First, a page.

Once a gene list is supplied and enrichment results have been returned, a subset of genes corresponding to those that contain a particular anno­tation may be isolated and re-run through the tool to be analyzed as a separate, smaller gene list. This allows users to select a particularly inter­esting group of functionally related genes and isolate them to see if they are also enriched for other functional terms. This also allows the user to prune large gene lists into more focused lists of functionally similar genes and removing some of the inherent noise associated with high-throughput experimental techniques and their resulting gene lists. This feature of the tool may be accessed by expanding the enrichment results of a particular annotation and selecting to re-run the analysis using only that subset of proteins. From this step, users may select which database types to query for enrichment (e. g. pathway, ontology, protein family).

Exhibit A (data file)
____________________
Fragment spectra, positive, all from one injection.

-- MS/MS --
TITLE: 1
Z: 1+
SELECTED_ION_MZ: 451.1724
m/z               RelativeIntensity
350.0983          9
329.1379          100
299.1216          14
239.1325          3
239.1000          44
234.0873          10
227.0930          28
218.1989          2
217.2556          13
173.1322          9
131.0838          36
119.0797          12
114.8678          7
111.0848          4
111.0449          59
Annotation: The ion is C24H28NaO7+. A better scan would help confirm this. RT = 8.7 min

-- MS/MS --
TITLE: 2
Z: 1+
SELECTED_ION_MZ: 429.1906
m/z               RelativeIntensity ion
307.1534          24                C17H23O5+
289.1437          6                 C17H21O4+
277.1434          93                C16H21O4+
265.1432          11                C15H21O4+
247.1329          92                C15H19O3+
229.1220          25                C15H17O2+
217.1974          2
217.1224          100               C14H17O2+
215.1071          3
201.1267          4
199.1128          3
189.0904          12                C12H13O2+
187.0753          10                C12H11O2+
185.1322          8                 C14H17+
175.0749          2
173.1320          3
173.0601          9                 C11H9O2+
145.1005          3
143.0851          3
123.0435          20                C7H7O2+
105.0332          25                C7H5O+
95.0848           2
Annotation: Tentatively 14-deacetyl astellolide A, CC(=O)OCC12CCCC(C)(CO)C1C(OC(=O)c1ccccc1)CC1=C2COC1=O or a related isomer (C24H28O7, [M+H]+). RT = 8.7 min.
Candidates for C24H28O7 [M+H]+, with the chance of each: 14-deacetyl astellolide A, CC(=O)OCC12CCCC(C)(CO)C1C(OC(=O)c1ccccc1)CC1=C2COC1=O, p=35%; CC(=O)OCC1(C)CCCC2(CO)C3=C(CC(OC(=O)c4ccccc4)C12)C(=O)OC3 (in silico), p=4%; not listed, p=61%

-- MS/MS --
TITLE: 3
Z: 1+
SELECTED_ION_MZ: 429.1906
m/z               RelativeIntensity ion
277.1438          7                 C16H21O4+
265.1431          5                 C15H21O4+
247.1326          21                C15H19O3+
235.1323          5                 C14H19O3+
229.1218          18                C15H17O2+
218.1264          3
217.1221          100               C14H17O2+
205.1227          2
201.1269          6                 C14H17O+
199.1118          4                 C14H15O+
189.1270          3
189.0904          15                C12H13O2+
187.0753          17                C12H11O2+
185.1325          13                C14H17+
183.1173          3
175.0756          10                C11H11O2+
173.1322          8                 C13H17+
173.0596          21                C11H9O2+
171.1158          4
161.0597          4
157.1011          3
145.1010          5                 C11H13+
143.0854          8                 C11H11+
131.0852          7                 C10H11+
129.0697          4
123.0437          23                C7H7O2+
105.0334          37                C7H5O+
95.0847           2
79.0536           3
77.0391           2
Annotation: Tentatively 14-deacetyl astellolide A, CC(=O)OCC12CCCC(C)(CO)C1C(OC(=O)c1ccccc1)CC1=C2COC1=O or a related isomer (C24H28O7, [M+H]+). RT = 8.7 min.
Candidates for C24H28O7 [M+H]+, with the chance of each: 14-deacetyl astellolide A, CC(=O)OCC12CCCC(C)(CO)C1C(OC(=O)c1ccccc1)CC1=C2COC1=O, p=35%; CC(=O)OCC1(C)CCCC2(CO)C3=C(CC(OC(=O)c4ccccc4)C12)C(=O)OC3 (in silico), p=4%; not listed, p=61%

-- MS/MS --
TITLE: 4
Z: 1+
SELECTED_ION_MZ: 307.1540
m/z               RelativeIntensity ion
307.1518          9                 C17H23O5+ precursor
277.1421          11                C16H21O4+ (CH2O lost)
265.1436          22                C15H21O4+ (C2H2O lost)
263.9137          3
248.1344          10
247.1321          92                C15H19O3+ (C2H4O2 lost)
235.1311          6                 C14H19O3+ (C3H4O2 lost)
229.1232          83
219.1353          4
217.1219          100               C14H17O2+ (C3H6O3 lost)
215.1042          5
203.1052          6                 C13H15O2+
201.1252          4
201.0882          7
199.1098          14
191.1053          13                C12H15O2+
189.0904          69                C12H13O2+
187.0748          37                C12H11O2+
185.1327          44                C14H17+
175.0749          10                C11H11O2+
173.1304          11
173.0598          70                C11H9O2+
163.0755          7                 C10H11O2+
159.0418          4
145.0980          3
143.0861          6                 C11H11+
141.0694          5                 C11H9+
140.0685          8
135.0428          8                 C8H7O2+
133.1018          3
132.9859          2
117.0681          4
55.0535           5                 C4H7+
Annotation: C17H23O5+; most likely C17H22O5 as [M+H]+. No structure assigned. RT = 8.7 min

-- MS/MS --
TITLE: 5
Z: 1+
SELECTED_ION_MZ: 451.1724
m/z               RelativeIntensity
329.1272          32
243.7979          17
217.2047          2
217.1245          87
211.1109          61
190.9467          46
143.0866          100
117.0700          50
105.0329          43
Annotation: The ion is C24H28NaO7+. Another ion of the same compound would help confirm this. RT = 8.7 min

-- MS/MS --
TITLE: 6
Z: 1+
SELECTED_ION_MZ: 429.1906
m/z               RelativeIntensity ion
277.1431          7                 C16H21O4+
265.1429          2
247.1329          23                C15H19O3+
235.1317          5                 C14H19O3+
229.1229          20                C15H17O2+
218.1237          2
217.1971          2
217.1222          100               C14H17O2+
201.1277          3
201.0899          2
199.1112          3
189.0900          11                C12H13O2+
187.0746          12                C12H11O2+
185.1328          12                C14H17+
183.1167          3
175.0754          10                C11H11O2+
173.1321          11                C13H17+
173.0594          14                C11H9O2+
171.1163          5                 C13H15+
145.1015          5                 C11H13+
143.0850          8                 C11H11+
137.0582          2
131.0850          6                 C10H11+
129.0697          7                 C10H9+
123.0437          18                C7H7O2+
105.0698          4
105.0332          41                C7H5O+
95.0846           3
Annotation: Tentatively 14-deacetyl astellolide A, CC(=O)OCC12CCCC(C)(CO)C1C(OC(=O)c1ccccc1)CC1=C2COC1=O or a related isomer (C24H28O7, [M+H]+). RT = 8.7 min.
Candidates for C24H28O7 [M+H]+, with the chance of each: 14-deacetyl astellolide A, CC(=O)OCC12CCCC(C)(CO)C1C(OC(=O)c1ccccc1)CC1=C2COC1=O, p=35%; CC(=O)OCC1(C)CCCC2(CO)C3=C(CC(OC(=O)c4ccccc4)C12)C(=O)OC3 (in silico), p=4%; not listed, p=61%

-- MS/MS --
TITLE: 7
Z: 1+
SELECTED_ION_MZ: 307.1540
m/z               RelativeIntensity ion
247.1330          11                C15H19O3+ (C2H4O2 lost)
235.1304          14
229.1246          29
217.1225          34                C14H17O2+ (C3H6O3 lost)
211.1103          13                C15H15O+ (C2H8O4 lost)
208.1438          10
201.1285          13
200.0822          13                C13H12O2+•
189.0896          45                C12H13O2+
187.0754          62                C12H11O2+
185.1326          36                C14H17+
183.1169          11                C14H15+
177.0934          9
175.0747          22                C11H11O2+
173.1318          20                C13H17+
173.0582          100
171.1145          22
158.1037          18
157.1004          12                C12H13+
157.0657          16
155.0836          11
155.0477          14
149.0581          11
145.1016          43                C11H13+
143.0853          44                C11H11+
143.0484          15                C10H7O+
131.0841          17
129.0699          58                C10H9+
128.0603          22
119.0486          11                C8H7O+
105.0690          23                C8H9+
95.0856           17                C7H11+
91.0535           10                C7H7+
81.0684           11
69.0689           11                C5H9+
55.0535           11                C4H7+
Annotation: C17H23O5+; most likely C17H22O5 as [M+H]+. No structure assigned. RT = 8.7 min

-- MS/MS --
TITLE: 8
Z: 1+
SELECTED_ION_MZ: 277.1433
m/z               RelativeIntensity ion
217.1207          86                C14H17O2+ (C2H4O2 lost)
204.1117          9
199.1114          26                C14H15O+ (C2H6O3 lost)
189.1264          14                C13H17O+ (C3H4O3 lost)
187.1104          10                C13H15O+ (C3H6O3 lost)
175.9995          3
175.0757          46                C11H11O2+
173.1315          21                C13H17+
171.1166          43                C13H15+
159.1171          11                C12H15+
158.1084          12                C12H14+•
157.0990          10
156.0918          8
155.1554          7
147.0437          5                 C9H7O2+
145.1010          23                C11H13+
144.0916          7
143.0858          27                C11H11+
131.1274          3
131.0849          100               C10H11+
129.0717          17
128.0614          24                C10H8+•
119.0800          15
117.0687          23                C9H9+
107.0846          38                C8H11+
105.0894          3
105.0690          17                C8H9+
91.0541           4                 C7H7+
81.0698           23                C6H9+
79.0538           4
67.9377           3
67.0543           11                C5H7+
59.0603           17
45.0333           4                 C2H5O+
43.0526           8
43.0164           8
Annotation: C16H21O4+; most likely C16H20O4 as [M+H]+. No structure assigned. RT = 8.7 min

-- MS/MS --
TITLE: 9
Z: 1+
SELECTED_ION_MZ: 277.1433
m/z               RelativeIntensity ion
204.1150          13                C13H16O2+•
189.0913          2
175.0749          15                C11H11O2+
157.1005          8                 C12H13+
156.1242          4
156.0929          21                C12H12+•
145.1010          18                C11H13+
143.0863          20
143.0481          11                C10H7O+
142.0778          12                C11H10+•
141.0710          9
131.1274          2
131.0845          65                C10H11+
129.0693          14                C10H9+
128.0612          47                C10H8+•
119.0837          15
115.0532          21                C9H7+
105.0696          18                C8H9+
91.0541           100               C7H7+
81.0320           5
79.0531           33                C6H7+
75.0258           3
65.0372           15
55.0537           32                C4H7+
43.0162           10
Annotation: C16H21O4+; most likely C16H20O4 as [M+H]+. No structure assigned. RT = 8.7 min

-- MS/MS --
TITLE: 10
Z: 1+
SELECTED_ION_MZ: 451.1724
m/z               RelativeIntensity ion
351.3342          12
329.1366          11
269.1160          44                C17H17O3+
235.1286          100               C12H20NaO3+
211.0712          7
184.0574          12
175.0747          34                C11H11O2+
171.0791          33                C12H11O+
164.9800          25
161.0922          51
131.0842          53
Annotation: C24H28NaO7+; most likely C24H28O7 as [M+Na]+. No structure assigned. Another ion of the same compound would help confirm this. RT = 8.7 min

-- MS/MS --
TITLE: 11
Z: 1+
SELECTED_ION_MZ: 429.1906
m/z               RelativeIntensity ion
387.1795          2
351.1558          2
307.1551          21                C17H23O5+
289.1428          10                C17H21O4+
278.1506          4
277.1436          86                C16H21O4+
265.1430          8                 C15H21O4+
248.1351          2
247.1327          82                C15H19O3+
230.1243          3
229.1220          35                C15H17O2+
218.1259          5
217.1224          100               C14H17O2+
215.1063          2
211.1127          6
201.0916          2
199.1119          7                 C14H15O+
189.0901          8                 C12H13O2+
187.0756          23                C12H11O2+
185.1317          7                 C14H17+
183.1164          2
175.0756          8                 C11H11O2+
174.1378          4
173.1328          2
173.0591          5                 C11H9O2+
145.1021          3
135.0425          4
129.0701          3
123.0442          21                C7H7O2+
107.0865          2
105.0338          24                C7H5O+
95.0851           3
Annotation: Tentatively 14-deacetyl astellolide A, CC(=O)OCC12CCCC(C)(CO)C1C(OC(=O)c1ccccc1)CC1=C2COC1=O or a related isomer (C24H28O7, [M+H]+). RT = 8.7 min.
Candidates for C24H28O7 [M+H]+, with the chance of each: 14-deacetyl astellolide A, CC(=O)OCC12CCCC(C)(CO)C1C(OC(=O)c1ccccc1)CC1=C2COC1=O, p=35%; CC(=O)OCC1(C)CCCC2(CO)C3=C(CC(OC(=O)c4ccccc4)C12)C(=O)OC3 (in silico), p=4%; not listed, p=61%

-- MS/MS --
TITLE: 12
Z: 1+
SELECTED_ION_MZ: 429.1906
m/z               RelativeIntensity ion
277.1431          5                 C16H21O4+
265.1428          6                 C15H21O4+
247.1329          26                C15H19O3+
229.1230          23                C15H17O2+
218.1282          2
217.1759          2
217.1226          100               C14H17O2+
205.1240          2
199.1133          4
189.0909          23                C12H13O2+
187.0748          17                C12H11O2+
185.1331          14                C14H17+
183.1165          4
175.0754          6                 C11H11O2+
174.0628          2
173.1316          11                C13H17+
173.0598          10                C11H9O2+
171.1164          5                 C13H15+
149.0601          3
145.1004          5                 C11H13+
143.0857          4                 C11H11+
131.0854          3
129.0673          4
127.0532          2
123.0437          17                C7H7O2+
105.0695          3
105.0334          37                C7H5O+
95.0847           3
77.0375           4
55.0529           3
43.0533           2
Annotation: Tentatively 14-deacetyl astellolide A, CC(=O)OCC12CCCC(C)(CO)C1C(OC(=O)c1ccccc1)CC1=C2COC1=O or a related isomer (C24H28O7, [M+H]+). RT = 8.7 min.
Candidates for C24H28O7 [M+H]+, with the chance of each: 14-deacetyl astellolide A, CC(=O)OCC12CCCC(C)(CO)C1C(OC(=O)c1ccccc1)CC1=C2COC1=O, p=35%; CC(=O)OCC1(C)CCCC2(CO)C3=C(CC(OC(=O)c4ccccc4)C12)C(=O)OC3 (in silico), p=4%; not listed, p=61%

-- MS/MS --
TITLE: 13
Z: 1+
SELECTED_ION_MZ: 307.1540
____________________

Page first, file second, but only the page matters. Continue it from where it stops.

GS RunProcessor is the main part of the GS FLX Titanium system. The software is in charge of picture background normalization, signal location correction, cross-talk correction, signals conversion, and sequencing data generation. GS RunProcessor would produce a series of files including SFF (standard flowgram format) files each time after run. SFF files con­tain the basecalled sequences and corresponding quality scores for all indi­vidual, high-quality reads (filtered reads). And it could be viewed directly from the screen of GS FLX Titanium system. Using GS De Novo Assem­bler, GS Reference Mapper and GS Amplicon Variant Analyzer provided by GS FLX Titanium system, SFF files can be applied in multiaspects and converted into fastq format for further data analyzing.